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Manuscripts from the Regional Museum in Mikulov

From the Regional Museum in Mikulov, another five codices and their parts have been digitised. A copy of the theological dictionary Floretus, which, according to Czech marginal glosses, was written in the Czech lands (MIK 6373), is dated to the year 1416. Parts of the theological dictionary MIK 6369 are dated as well, specifically to 1475. Fragments of a missal from the 14th–15th centuries are deposited under the shelf mark MIK 6391. Modern manuscripts are represented by a copy of a part of the Third Order of Saint Francis (MIK 6390) and a collection of legal texts (MIK 6371).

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Digitised Documents from the Strahov Library

In 2019, the library of the Royal Canonry of Premonstratensians at Strahov provided access to 36 modern manuscripts and one early printed book – the Chronicle of Bohemia by Enea Silvio Bartolomeo Piccolomini (Pope Pius II), which was translated and in 1510 printed by Mikuláš Konáč of Hodíštkov (shelf mark DR IV 10). The digitised manuscripts are deposited under shelf marks DA I–DA III and come from between the 17the and 19th centuries. They are varied in their content as well, including e.g. a set of liturgical manuscripts of Premonstratensian provenance, some acquired as late as in the 19th century in the area of present-day Germany; scientific treatises in the fields of natural sciences and the humanities (e.g. by the geologist Jan Tadeáš Antonín Peithner of Lichtenfels and the art historian Jan Jakub Quirin Jahn); a binder’s volume of letters by Jesuit missionaries and their copies (DA II 15); poems and short stories; a copy of works of music by the Cistercian Johann Georg Vogt (DA II 20); an illuminated Kunst-Buch der Pferde (DA II 22); copies of theological works and lectures coming from the Prague Archiepiscopal Seminary; records of lectures and sermons given by Bernard Bolzano in 1808–1818; copies of various prints and other texts.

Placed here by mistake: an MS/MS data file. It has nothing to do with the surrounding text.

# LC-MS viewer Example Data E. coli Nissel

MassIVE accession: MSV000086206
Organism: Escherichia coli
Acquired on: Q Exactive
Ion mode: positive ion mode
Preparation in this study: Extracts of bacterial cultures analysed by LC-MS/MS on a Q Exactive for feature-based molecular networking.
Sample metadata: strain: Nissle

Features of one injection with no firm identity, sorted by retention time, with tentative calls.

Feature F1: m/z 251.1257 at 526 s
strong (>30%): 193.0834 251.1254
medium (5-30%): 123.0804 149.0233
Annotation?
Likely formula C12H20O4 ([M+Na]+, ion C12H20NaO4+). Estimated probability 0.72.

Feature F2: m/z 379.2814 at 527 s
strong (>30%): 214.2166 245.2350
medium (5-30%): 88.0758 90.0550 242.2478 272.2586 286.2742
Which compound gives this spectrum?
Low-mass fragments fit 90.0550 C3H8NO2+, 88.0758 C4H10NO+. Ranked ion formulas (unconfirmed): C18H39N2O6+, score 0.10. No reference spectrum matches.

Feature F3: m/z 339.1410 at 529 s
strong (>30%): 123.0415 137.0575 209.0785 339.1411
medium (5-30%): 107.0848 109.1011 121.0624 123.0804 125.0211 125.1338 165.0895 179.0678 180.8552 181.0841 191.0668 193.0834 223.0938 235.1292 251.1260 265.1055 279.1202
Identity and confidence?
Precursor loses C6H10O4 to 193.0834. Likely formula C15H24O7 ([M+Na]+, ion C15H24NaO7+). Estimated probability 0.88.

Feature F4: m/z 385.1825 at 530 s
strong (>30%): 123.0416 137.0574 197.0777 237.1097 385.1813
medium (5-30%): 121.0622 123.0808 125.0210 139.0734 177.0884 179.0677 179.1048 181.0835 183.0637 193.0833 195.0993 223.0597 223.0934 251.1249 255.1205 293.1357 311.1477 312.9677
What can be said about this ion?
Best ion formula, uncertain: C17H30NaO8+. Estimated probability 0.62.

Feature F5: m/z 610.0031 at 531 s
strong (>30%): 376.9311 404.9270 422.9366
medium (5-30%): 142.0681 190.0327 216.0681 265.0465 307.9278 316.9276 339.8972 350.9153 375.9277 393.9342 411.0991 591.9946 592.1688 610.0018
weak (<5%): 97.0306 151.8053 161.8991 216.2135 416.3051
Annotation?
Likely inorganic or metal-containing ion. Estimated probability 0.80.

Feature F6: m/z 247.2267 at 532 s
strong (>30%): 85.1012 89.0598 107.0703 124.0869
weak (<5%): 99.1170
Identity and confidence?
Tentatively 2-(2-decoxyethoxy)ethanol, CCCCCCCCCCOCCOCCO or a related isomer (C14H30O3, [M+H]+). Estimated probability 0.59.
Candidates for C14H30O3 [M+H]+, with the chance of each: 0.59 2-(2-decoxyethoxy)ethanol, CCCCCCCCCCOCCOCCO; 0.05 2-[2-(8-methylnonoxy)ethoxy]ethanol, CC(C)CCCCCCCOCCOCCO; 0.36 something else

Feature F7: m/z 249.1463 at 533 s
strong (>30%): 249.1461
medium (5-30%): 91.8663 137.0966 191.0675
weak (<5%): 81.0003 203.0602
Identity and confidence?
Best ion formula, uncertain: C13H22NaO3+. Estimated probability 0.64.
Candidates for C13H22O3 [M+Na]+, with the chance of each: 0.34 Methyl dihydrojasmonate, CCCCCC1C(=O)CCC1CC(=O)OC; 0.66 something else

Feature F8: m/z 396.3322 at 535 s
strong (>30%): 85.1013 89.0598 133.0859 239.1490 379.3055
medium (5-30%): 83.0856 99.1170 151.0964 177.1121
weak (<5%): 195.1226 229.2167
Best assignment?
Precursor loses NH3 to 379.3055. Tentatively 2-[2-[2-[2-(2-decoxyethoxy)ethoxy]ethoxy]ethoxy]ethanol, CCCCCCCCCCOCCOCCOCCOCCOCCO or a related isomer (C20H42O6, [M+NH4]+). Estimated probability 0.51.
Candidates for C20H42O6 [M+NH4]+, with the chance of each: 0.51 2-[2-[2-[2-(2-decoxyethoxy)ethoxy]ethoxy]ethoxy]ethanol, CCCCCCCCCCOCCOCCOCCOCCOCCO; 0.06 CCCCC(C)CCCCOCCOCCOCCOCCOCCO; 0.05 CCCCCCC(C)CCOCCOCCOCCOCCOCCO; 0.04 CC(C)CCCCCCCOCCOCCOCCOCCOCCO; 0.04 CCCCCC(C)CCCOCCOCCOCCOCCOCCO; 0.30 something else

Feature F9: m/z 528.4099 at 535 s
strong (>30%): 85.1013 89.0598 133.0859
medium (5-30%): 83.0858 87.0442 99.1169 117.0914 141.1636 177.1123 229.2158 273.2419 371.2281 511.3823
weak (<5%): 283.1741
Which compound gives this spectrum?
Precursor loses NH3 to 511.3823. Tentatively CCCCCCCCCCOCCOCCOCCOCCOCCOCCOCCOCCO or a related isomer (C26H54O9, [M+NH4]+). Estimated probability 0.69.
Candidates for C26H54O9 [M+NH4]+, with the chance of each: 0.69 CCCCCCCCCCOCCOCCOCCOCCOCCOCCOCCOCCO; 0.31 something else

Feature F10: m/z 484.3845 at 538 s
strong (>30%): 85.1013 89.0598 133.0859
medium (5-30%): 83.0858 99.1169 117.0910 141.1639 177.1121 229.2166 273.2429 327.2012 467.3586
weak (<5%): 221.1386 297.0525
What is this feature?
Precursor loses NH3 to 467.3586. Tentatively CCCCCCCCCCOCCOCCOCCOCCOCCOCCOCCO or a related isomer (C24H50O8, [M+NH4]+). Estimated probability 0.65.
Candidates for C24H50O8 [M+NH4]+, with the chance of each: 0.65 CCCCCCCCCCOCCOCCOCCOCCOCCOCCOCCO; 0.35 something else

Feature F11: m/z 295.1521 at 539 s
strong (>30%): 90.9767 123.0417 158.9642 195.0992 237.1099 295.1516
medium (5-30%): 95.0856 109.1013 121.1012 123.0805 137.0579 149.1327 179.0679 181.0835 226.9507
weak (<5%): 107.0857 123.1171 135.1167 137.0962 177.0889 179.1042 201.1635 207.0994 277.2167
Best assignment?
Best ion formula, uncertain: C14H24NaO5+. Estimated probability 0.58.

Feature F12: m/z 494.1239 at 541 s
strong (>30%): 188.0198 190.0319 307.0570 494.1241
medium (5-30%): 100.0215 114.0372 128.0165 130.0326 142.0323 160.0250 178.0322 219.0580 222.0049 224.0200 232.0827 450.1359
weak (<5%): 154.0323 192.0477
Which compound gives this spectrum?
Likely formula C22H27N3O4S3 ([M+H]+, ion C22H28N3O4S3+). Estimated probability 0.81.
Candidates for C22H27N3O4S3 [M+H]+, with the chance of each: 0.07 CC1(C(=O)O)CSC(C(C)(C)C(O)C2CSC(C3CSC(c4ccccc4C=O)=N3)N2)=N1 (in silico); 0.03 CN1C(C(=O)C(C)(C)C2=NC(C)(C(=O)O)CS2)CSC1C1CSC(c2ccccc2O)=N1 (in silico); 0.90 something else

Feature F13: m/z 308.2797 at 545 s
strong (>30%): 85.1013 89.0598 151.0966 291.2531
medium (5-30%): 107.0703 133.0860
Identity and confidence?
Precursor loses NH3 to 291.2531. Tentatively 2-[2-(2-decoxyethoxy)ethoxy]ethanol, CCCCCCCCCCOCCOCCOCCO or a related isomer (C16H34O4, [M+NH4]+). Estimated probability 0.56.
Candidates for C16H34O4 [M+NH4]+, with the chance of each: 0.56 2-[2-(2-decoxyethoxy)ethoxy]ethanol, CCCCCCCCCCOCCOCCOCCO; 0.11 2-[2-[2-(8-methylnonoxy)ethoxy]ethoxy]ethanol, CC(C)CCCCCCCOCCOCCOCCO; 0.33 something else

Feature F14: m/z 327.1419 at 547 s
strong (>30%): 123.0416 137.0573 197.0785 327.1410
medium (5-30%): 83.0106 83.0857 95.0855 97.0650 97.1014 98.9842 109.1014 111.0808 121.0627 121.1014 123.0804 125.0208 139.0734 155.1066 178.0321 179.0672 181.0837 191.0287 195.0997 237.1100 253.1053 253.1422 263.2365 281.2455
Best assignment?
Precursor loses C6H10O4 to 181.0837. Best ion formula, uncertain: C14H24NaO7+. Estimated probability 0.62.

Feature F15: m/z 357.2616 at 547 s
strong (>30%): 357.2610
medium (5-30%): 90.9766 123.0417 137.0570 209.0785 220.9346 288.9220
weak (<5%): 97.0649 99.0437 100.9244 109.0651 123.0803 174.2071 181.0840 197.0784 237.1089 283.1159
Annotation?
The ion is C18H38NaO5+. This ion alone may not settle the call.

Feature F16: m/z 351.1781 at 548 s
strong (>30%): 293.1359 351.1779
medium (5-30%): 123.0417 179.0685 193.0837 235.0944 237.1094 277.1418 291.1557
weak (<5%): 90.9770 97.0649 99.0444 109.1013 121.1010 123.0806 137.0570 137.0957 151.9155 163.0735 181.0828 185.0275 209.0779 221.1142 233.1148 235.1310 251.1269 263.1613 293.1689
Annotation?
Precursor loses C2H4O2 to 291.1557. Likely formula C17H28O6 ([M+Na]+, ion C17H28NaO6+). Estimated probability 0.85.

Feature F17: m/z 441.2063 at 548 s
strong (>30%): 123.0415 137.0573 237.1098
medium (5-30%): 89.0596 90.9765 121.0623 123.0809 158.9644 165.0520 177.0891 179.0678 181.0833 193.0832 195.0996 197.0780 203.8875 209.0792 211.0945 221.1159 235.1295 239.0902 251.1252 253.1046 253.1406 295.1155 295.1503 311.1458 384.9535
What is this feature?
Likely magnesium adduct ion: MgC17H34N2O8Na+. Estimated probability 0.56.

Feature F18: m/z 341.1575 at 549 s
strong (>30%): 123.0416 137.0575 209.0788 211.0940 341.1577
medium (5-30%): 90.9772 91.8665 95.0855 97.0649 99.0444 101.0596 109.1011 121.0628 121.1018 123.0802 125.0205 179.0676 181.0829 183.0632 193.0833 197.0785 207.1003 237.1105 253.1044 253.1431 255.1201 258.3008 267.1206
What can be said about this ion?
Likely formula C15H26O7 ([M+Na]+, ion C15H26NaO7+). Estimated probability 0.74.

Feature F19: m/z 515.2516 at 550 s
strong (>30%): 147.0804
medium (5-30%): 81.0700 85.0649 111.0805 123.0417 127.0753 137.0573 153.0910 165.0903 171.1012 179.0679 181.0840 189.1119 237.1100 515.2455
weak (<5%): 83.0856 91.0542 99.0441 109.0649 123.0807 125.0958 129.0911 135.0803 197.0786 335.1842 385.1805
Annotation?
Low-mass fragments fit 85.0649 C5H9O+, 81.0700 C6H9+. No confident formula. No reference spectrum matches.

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Manuscripts of the Works of Johann Joseph Rösler in the Archives of the Prague Conservatoire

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Medieval Manuscripts from the National Library of the Czech Republic

Another group of digitised documents from the NL CR comprises 19 medieval codices. The oldest of them is manuscript IV.D.7, which was mostly written around the middle of the 11th century in the scriptorium of the Břevnov monastery, the earliest documented scriptorium in the Czech lands; it contains homilies on the Gospels by Pope Gregory I. The other codices also come from the Czech lands. They were written in the 13th–15th centuries. They include theological works (i.a. by the Church Fathers Augustine, Jerome, Gregory and Isidore of Seville), Biblical exegeses (e.g. by Haimo of Auxerre, Honorius of Autun, Nicholas of Lyra, Nicholas of Gorran), preaching and to a lesser extent ecclesiastical-legal texts, rhetorical, astronomical and philosophical texts. Liturgical manuscripts are represented by a breviary from the second half of the 13th century (IV.D.9), which was, based on some rubrics, most likely used at the church of St Vitus at Prague Castle. Illuminated manuscripts include IV.D.10 (a figural initial depicting the Virgin Mary and Baby Jesus, with two figures on the sides) and IV.E.19 (ornamental initials).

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Manuscripts from the North Bohemian Museum in Liberec

The North Bohemian Museum in Liberec digitised four modern manuscripts and a set of 27 official documents in 2018. The oldest manuscript is a workbook of poetics and grammar from the middle of the 17th century (Inv. No. ST 1753). Documents of official agenda comprise i.a. a book of the guild of drapers from Herrieden from 1729–1787 (Inv. No. ST 703) and the certificate of completed studies issued for Johann Georg Mayer (Inv. No. ST 241). The museum has further provided access to a set of guild statutes, baptismal certificates, vocational certificates, receipts and other documents (Inv. No. ST 143) from North Bohemia in 1527–1802.